Trade creditors who are “plugged in” when it comes to bankruptcy surely are fans of section 503(b)(9) of the Bankruptcy Code. In general, claims for goods sold to a debtor before its bankruptcy filing are treated as general unsecured claims at the bottom of the claims priority ladder. However, section 503(b)(9) elevates unsecured claims for the value of goods sold to and received by a debtor in the ordinary course of business within the 20 days before the debtor’s bankruptcy filing to administrative expense priority status, near the very top of the claims priority ladder. This statutory priority is intended to incentivize (or, rather, avoid punishing) creditors that continue to supply goods to customers on credit despite the customer’s financial distress and impending bankruptcy filing.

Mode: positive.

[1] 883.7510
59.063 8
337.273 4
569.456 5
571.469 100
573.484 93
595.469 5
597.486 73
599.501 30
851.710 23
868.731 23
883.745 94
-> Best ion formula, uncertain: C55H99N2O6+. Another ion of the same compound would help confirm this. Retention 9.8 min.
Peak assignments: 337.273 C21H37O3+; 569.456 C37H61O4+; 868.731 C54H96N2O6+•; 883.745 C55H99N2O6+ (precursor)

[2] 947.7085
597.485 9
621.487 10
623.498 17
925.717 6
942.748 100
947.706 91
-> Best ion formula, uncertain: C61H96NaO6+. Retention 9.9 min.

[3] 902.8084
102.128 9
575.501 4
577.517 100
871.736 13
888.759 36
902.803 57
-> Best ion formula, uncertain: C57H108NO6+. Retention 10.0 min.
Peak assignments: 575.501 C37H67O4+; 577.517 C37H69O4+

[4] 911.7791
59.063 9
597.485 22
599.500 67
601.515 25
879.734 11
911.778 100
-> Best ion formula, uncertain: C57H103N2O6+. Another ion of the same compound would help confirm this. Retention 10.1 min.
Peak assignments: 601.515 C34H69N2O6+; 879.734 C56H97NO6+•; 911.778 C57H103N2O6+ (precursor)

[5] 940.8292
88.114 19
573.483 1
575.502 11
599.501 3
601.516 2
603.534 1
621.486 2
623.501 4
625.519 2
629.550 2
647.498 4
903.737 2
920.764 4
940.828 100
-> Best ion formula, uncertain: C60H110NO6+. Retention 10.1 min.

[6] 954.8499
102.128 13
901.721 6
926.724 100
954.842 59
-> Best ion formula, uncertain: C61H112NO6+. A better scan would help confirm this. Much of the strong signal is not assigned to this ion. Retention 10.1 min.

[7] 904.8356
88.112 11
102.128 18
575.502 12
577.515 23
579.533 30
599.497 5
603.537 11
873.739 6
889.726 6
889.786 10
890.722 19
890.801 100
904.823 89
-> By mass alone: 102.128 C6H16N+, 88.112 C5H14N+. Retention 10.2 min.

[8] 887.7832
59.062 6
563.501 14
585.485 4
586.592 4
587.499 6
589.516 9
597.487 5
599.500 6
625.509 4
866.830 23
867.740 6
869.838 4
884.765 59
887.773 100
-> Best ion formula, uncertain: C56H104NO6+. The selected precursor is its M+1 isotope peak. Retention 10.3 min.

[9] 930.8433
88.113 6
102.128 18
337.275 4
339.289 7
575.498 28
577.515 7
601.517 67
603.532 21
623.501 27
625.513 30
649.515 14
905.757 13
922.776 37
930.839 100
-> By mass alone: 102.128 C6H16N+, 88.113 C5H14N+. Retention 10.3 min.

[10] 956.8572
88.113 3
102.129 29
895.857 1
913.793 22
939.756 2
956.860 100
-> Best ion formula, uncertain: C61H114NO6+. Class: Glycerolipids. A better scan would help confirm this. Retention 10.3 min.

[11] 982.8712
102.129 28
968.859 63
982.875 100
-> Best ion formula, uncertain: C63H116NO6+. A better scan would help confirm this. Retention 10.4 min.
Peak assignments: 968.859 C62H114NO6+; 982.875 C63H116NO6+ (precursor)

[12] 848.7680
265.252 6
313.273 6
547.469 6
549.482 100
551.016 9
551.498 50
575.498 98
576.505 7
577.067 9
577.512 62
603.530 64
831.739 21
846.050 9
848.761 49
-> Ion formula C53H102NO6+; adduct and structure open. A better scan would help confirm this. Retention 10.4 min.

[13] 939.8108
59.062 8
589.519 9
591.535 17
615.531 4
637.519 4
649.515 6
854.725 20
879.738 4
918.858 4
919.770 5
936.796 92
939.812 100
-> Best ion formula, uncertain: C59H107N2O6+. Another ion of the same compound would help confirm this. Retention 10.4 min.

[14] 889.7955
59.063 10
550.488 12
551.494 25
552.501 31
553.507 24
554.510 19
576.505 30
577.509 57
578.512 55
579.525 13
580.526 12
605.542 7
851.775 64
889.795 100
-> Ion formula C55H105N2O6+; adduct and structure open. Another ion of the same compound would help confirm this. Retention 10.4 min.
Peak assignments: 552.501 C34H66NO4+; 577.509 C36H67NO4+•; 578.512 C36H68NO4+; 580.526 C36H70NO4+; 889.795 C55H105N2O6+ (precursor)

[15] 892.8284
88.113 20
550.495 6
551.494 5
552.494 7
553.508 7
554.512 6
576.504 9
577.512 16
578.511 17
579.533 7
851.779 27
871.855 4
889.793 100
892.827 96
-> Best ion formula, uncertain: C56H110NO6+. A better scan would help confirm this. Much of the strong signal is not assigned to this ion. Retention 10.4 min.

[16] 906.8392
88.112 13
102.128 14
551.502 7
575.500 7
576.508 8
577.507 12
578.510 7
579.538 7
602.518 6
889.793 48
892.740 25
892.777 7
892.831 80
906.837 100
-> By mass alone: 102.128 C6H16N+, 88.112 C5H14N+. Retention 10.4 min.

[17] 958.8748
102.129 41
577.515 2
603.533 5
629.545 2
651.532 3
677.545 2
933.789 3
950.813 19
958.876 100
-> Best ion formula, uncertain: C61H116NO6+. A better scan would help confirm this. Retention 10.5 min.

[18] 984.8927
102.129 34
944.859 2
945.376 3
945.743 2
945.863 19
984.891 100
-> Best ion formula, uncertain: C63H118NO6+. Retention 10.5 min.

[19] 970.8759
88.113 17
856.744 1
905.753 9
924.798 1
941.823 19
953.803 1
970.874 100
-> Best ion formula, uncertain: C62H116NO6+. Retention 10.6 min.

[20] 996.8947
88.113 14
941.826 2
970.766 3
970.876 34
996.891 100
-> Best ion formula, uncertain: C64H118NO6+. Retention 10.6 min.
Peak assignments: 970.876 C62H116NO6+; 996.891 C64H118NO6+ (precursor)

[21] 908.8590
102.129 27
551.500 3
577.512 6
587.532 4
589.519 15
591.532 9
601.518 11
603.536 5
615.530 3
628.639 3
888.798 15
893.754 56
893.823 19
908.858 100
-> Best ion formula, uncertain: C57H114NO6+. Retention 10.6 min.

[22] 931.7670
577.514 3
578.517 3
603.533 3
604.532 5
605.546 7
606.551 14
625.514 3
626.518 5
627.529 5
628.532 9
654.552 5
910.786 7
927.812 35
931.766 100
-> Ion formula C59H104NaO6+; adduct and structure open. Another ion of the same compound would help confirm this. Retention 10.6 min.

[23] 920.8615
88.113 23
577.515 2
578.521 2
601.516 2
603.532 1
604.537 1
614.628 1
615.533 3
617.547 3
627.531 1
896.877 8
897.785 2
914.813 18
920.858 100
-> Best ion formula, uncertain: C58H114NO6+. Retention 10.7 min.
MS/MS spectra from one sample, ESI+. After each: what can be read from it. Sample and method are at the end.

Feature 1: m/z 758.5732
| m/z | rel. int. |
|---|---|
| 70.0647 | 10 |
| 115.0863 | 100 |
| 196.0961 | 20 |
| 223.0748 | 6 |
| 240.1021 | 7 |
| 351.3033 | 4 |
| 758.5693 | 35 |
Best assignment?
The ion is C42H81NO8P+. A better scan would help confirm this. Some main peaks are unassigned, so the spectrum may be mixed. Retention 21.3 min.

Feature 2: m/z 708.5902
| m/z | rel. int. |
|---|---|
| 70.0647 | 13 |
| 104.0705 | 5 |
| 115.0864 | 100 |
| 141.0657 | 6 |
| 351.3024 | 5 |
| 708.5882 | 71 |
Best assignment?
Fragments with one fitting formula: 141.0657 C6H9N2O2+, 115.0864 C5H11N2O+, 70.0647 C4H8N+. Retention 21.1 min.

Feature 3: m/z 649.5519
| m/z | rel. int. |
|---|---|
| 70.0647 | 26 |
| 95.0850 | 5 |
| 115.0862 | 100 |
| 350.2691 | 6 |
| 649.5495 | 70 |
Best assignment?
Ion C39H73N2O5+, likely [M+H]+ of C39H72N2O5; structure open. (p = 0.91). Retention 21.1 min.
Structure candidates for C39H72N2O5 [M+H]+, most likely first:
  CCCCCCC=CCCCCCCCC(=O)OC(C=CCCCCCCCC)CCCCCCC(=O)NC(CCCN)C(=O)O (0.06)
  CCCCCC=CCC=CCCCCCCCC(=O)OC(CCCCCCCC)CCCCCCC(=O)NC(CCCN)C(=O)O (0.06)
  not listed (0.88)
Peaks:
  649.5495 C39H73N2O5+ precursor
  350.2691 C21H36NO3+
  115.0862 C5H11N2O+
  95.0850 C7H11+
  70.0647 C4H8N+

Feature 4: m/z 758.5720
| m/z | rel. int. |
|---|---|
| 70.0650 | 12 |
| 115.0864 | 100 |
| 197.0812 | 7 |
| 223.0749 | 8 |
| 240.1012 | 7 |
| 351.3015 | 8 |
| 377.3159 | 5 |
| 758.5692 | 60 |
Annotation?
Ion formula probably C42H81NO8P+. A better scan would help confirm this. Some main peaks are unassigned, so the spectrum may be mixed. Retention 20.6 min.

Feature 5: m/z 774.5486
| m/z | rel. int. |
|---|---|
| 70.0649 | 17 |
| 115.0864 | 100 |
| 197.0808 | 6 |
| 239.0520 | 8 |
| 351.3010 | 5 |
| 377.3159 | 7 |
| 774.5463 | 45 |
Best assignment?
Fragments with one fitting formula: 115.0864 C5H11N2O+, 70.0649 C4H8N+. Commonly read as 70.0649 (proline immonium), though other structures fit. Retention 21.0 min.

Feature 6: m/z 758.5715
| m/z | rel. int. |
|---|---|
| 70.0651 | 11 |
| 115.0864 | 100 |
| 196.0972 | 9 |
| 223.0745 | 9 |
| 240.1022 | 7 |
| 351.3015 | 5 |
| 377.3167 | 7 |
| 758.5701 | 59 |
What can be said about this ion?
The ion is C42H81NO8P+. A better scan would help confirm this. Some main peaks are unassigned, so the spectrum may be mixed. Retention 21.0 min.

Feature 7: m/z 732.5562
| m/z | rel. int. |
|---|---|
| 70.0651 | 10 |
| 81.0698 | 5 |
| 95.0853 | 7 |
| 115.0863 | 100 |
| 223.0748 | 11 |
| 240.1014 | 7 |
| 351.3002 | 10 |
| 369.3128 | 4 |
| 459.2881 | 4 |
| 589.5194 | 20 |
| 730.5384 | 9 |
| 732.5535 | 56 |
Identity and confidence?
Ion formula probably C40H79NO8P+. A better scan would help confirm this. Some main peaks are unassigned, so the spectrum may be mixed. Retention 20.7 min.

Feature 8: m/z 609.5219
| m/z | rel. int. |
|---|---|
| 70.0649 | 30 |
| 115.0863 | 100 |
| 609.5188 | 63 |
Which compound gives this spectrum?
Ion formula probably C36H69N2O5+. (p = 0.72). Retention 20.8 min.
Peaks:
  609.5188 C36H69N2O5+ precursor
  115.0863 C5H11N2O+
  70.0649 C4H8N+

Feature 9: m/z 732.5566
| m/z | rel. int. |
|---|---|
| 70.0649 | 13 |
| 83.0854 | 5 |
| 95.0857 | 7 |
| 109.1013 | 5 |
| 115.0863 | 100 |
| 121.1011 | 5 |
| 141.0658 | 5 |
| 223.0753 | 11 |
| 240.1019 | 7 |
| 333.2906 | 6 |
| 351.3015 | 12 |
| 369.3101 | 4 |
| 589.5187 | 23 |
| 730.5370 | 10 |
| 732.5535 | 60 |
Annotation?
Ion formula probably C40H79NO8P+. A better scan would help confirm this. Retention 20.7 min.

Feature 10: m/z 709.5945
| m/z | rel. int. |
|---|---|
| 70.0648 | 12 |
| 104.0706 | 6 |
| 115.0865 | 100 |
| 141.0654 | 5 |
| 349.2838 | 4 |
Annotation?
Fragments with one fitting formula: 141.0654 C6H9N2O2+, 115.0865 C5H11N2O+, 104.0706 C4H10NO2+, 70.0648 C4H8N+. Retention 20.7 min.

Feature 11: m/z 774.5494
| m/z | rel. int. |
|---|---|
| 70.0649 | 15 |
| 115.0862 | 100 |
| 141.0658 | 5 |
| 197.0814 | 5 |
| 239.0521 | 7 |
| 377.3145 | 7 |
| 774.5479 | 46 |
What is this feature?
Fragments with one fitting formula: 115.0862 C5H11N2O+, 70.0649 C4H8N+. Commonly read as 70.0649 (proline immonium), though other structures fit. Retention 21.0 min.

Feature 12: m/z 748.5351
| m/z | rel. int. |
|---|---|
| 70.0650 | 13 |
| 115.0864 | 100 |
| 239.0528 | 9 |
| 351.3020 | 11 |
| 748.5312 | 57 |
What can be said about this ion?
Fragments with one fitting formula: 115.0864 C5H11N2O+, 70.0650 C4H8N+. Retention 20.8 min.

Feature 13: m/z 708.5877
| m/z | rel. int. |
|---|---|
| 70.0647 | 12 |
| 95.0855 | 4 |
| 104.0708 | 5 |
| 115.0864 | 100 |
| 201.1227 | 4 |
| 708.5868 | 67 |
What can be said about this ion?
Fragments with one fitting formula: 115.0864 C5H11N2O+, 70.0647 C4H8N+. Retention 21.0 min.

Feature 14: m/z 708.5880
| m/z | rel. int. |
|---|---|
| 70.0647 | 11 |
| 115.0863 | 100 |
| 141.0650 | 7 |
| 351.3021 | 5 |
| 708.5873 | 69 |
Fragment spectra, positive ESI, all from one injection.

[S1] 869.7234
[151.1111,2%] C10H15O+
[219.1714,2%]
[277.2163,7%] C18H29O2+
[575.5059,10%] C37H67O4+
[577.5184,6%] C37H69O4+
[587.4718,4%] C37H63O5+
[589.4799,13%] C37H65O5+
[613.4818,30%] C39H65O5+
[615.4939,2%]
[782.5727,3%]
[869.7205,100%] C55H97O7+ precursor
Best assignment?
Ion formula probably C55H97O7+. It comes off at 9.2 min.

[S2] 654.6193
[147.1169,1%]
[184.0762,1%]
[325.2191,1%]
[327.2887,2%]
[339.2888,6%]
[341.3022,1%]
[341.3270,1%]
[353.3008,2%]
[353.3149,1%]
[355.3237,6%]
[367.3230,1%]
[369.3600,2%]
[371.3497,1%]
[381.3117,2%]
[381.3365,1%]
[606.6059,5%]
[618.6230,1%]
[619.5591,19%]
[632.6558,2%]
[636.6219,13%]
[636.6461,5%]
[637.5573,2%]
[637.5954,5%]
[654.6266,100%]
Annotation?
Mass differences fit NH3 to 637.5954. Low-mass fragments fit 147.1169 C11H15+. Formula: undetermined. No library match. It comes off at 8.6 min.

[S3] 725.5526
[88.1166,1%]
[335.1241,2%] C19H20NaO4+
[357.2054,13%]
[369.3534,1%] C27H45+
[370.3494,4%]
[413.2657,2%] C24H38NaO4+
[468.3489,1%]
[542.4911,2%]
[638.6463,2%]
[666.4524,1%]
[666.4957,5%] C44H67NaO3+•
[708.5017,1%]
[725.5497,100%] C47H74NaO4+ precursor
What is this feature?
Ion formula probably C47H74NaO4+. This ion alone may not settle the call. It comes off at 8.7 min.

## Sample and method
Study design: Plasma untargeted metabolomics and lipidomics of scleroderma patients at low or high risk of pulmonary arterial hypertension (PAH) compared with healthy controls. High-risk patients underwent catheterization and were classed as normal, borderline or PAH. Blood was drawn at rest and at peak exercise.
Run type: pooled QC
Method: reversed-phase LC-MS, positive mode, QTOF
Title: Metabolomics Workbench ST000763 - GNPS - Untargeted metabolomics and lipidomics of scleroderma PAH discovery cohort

The impact of section 503(b)(9) seems simple enough—but, in practice, it often isn’t. For example, there has been much litigation and conflicting court decisions over whether electricity can be characterized as a “good,” since only claims arising from the sale of goods are eligible for priority status under section 503(b)(9). The latest “buzz” on this issue is from a recent decision of the U.S. District Court for the District of Oregon in the Chapter 11 cases of In re North Pacific Canners & Packers, Inc., et al. (“NORPAC”). The district court upheld a bankruptcy court ruling denying a utility’s priority claim asserted under section 503(b)(9) for the electricity it had supplied to the debtor because electricity is not a “good.”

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